Weariness Is a Constant Battle for Caregivers and People With Alzheimer’s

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by Ray Burow |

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“And let us not be weary in well-doing, for in due season we shall reap, if we faint not.” — Galatians 6:9

Growing weary is the easiest thing in the world to do. It is especially easy for people diagnosed with Alzheimer’s disease and their caregivers. Weariness is arguably the emotion that leads to giving up in the midst of battle, but please don’t drop out. Yes, Alzheimer’s disease is a formidable foe that, at this point in history, always wins, but fighting through the daily skirmishes will help you to live your best life with dementia. One day, there will be a cure, but until then, please don’t give in to weariness.

Don’t faint when diagnosed

If you received a difficult diagnosis regarding your cognitive health, don’t faint. Receiving bad news from a healthcare professional is never good, but remember, the only thing a diagnosis changes is awareness. Awareness is necessary for preparation.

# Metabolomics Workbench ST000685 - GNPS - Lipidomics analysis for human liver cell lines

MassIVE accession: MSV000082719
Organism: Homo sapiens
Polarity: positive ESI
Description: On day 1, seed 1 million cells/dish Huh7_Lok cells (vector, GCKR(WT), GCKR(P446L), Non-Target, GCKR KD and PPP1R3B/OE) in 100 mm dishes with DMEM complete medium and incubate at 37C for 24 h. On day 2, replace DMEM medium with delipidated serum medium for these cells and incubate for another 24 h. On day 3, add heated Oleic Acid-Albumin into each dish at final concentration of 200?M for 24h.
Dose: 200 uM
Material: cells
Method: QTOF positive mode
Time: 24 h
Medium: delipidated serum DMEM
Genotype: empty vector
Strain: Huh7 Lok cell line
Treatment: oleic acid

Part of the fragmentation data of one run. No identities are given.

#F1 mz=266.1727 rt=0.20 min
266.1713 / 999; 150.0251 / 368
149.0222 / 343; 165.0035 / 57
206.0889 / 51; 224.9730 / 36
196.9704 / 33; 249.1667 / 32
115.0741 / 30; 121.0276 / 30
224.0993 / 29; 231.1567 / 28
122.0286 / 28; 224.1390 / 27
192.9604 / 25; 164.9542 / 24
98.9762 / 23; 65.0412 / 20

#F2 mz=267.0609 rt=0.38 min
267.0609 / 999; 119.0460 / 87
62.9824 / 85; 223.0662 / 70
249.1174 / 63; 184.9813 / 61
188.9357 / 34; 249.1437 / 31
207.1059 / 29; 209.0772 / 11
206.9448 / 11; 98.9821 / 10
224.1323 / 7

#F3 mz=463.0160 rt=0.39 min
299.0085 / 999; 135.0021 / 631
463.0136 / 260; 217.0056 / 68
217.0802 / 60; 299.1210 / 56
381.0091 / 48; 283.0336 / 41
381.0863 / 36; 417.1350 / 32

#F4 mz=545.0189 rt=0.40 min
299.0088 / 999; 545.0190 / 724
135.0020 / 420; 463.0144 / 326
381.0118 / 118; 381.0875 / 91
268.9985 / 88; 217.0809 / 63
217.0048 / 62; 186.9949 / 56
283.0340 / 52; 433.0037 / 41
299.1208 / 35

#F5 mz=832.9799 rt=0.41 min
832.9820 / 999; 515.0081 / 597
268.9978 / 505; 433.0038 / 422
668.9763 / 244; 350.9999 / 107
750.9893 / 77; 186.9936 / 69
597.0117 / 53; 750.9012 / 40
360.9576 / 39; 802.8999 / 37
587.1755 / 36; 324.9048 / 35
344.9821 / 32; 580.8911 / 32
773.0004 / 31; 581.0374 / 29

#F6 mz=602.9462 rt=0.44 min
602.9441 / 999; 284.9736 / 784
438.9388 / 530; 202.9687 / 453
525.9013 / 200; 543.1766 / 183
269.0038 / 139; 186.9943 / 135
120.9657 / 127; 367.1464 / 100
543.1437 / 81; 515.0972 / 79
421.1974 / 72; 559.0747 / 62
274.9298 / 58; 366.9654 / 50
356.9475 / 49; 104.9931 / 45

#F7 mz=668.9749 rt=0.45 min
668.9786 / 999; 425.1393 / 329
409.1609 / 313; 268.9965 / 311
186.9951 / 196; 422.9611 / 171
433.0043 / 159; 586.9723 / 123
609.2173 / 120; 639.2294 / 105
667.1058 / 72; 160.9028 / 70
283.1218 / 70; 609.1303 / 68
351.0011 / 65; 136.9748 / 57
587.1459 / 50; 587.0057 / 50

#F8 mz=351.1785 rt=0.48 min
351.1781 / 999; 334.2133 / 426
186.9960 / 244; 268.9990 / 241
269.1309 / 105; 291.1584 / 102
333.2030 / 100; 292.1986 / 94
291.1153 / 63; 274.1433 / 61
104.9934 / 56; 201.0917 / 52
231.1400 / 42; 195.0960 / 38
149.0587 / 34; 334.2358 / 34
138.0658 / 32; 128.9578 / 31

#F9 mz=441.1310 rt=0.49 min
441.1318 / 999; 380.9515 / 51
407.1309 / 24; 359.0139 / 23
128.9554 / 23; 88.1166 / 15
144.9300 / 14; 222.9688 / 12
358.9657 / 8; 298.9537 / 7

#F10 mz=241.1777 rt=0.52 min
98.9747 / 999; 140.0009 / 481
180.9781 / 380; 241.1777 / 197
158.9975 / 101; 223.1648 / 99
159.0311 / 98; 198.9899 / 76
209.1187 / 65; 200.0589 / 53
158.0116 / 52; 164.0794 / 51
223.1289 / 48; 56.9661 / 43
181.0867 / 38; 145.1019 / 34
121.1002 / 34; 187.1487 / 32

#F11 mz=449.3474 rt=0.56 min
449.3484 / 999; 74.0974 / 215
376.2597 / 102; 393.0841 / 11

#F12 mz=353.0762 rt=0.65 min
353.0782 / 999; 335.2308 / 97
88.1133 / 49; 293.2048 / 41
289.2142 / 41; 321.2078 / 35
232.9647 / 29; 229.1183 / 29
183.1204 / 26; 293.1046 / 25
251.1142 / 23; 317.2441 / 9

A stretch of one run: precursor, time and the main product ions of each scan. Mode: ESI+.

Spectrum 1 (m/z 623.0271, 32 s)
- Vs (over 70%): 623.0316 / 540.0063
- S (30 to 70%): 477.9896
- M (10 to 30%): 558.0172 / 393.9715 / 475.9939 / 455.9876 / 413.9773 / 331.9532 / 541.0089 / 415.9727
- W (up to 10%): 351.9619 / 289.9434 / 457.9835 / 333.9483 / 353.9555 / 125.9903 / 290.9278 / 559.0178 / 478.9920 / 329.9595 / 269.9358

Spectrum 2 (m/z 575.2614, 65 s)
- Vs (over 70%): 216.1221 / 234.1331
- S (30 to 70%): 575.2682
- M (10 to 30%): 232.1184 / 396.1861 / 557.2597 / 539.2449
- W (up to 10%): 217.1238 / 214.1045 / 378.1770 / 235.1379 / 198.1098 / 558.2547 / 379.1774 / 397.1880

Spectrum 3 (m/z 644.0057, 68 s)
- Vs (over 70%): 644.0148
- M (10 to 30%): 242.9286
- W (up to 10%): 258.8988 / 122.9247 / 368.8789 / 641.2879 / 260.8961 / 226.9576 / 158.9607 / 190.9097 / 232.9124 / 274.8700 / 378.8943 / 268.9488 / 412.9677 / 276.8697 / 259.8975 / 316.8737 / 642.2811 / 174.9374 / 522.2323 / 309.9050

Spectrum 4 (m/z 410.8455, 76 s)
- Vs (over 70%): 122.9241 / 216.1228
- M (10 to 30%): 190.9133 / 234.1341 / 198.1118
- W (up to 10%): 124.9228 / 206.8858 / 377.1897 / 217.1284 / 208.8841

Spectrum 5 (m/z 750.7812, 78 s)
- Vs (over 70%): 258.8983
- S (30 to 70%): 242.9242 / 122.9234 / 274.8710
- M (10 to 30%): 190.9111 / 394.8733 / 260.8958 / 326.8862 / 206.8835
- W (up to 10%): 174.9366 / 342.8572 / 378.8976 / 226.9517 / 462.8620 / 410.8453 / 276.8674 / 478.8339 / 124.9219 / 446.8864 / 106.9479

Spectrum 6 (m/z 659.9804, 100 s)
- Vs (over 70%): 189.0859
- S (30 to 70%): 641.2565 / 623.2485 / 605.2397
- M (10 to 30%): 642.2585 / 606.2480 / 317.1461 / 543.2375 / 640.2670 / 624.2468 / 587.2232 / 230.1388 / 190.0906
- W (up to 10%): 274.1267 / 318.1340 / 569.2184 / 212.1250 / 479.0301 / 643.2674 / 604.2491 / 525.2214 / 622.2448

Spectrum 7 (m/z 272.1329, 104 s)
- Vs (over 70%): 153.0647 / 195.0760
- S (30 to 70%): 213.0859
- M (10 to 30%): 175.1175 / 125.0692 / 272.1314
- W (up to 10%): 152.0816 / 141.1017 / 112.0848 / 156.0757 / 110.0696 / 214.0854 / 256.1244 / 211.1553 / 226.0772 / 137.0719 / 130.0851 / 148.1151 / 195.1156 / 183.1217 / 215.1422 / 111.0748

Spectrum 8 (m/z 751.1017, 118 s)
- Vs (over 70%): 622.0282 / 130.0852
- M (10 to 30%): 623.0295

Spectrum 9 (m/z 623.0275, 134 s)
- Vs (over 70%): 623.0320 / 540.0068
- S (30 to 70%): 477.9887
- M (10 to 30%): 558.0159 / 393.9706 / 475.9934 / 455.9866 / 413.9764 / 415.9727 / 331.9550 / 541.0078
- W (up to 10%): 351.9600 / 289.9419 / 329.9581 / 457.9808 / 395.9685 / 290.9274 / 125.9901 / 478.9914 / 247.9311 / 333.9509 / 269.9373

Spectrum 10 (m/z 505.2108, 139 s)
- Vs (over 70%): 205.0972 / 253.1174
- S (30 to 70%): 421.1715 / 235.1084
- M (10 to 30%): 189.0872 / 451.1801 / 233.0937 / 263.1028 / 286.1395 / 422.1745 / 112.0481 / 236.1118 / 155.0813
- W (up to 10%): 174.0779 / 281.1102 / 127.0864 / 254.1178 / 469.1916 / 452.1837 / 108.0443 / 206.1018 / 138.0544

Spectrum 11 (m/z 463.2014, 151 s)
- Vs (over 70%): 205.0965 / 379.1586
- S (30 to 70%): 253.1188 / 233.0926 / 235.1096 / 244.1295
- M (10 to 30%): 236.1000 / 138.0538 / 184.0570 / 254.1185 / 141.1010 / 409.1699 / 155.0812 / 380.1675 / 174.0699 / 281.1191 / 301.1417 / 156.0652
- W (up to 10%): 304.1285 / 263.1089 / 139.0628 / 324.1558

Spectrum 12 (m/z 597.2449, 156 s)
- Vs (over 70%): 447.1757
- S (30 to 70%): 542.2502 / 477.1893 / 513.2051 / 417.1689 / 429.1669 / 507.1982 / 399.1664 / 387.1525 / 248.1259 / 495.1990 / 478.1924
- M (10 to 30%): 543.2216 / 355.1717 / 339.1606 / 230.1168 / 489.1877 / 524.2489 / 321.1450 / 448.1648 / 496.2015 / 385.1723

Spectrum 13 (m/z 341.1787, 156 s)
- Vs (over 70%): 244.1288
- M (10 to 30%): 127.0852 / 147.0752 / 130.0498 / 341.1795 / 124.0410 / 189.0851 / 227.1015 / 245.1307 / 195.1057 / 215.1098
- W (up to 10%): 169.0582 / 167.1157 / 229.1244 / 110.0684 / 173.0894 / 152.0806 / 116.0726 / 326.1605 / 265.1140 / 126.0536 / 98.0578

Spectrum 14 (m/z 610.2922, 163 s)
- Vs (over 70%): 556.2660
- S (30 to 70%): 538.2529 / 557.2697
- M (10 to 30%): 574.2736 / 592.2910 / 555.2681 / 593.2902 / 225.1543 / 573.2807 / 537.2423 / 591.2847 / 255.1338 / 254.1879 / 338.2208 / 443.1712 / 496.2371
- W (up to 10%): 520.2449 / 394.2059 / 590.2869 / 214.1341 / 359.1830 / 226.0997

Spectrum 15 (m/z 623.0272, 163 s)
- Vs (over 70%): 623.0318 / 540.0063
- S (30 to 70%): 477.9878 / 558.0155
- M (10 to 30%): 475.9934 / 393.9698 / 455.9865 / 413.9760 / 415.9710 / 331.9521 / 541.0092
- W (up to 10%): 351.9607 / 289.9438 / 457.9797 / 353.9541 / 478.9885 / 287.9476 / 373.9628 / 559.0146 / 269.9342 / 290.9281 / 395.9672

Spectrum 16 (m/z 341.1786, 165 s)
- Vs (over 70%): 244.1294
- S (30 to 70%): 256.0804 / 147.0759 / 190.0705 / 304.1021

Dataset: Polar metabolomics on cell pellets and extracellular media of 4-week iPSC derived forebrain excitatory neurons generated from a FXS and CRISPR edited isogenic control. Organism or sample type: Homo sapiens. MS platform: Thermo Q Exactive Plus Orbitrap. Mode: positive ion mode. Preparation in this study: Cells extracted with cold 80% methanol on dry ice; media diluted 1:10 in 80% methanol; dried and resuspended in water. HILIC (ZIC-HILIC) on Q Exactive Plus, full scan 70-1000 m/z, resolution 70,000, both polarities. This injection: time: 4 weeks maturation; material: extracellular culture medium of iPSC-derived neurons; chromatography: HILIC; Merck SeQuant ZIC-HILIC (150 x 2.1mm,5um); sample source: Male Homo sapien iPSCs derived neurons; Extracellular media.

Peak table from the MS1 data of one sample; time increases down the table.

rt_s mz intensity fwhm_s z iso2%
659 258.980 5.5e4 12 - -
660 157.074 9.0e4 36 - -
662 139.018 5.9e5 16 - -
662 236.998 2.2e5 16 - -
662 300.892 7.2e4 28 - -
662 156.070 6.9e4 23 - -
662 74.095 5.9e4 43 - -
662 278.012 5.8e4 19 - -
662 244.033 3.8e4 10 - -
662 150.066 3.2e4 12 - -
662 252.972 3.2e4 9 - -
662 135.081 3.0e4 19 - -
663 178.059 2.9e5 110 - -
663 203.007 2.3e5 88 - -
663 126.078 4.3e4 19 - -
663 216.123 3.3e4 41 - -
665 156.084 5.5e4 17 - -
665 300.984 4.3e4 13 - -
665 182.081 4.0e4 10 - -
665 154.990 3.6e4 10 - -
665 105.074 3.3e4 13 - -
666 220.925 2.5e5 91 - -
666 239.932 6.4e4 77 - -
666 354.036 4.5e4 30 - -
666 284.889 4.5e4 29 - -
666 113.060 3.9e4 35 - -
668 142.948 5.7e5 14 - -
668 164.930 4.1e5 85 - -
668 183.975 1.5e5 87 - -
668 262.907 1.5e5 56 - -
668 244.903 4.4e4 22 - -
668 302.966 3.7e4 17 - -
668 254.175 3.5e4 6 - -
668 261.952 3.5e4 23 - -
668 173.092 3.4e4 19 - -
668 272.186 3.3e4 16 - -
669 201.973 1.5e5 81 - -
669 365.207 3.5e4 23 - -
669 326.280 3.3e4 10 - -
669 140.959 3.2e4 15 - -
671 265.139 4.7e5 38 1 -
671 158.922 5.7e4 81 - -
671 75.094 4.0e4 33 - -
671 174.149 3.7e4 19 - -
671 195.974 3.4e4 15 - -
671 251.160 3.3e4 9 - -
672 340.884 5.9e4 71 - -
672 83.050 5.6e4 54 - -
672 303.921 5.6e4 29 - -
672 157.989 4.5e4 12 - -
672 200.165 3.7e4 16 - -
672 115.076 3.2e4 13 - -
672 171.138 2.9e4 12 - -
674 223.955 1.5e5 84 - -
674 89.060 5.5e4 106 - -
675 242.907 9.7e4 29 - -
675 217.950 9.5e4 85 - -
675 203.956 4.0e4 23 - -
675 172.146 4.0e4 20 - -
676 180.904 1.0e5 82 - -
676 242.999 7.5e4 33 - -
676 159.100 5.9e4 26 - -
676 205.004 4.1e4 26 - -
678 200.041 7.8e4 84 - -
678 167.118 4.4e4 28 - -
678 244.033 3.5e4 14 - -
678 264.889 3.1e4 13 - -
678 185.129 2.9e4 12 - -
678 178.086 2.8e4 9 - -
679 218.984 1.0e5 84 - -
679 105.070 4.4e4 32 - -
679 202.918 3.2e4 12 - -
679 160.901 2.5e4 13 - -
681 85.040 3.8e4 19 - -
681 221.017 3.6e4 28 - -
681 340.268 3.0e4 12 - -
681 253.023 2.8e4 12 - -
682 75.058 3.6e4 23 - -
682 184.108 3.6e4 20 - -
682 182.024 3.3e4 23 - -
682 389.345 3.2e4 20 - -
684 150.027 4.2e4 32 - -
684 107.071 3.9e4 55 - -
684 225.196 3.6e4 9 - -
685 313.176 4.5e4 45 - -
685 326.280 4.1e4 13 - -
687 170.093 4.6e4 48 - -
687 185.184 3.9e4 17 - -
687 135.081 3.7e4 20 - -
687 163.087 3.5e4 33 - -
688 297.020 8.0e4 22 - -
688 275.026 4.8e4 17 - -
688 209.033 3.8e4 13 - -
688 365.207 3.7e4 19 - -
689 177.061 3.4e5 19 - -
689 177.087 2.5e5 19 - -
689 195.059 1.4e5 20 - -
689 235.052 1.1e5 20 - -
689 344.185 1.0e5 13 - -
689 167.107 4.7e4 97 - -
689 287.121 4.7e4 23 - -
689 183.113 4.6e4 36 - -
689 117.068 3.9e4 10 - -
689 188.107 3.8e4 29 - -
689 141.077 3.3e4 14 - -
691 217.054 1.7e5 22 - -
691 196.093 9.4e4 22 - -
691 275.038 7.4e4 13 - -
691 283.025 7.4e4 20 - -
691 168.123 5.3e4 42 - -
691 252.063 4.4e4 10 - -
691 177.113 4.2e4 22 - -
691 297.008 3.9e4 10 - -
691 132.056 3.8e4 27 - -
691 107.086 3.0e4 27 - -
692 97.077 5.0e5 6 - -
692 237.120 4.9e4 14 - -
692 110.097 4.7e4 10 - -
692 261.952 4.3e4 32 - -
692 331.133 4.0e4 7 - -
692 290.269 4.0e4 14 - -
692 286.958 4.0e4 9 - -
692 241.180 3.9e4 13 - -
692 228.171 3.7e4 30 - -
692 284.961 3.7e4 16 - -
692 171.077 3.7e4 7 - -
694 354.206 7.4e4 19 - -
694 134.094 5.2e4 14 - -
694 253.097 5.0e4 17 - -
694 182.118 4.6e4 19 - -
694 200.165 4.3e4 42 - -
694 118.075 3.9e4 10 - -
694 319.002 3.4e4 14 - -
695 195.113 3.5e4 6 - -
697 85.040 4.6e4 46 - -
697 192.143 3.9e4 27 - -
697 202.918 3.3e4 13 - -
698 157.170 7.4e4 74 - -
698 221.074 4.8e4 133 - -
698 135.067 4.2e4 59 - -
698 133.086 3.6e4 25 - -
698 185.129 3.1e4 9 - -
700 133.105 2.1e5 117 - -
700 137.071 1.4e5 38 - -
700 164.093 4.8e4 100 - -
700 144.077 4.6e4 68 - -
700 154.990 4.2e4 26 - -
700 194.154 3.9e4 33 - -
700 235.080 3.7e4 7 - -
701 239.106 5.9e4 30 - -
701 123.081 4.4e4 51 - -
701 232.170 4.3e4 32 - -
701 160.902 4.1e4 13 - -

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Helpful Steps Following a Dementia Diagnosis

You wouldn’t enter a physical battle without sufficient preparation and the right weapons to defeat an enemy. Diagnosis is the first step in the battle against Alzheimer’s disease and other dementias. Once diagnosed, go about doing good — that is, the good that you can do for your cognitive health.

  • Follow through with all healthcare appointments with primary physicians and specialists, and do what they recommend. Avoid denial.
  • Take your medicine. If you weren’t prescribed medication, find out why. There’s no cure for Alzheimer’s disease, but medications are available to slow the progression and help with accompanying symptoms.
  • Investigate local memory clinics and clinical trials that may be helpful in keeping the disease at bay.
  • Include trusted family members and friends on the journey. Allow them to assist with locating resources.
  • Vow to go the distance and receive assistance when it’s necessary.

Your local chapter of the Alzheimer’s Association is an invaluable resource. If there isn’t a local chapter, call the national number for insight into the disease with which you’re grappling, so that you can live your best life in its present stage.